Robert Brenner in New Left Review:
The Fed’s 23 March declaration that it intended to provide loans to non-financial corporations was decisive in indicating the Fed’s assumption of leadership of the government’s corporate bailout, signalling what was expected of Congress and the Treasury, and specifying the intended form and level of support for big business in the coronavirus economic crisis. On cue, shortly thereafter, Senate Majority Leader Mitch McConnell and Senate Minority Leader Chuck Schumer announced that the centrepiece of their just-approved bill, soon to be called the Coronavirus Aid, Relief and Economic Security or cares Act, was a giant rescue of non-financial corporations amounting to half a trillion dollars. That $500 billion was to be reserved entirely for companies with at least 10,000 employees and revenues of at least $2.5 billion per year. The Act set aside $46 billion to be shared between passenger airlines ($25 billion), cargo airlines ($4 billion) and ‘businesses necessary for national security’, a code name for Boeing ($17 billion), leaving no less than $454 billion for the political authorities to distribute to the fortunate corporate recipients they would select. Yet even this huge sum turned out to be just the tip of the iceberg. The actual payday for the us’s greatest non-financial companies would be of a different order of magnitude entirely.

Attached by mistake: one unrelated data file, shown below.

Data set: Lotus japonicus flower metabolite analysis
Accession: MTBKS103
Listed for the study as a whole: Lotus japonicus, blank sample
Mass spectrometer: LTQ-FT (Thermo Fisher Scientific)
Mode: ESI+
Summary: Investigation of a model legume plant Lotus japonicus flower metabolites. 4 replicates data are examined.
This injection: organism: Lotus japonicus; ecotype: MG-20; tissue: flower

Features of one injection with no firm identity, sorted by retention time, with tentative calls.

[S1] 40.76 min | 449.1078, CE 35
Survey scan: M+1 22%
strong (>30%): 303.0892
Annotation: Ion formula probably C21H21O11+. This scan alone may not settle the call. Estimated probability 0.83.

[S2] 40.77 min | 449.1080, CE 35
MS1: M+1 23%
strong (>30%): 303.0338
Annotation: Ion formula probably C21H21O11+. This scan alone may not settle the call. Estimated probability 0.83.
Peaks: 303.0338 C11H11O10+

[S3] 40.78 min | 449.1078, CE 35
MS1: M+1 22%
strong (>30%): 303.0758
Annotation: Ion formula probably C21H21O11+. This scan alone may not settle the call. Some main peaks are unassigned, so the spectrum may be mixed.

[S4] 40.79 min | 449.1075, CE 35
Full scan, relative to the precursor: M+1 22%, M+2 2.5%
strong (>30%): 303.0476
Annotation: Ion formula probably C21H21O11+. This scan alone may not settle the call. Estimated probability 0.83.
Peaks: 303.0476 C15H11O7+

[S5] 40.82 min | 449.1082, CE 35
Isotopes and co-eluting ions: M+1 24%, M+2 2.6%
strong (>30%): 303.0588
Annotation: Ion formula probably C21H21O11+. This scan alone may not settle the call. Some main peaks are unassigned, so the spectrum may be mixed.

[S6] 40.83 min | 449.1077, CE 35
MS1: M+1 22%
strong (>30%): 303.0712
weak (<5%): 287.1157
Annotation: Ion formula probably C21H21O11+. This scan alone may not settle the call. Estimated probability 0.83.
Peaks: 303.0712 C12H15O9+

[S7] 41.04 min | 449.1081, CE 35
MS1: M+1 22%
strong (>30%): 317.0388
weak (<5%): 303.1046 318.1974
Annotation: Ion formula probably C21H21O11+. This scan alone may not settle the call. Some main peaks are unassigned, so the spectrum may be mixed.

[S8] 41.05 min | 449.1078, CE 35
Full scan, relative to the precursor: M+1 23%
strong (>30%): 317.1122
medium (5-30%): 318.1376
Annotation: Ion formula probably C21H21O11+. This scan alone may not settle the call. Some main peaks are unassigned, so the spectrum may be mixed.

Congress’s appropriation for the corporate bailout, to be paid for by the taxpayers and temporarily attributed to the Department of the Treasury, was simply the required first step to enable the Federal Reserve to take over the bailout’s actual administration. The entire $454 billion remaining from Congress’s original allocation was thus credited to the Fed’s account as a cushion or backstop to cover potential losses, and this opened the way for the Fed to assume full charge of making advances to the corporations and, in particular, to leverage Congress’s original allocation by a factor of 10—from $454 billion to roughly $4.54 trillion—‘for loans, loan guarantees and other investments’. Some $4.586 trillion, roughly 75 per cent of the total $6.286 trillion derived directly and indirectly from cares Act money, would go for the ‘care’ of the country’s biggest and best-off companies.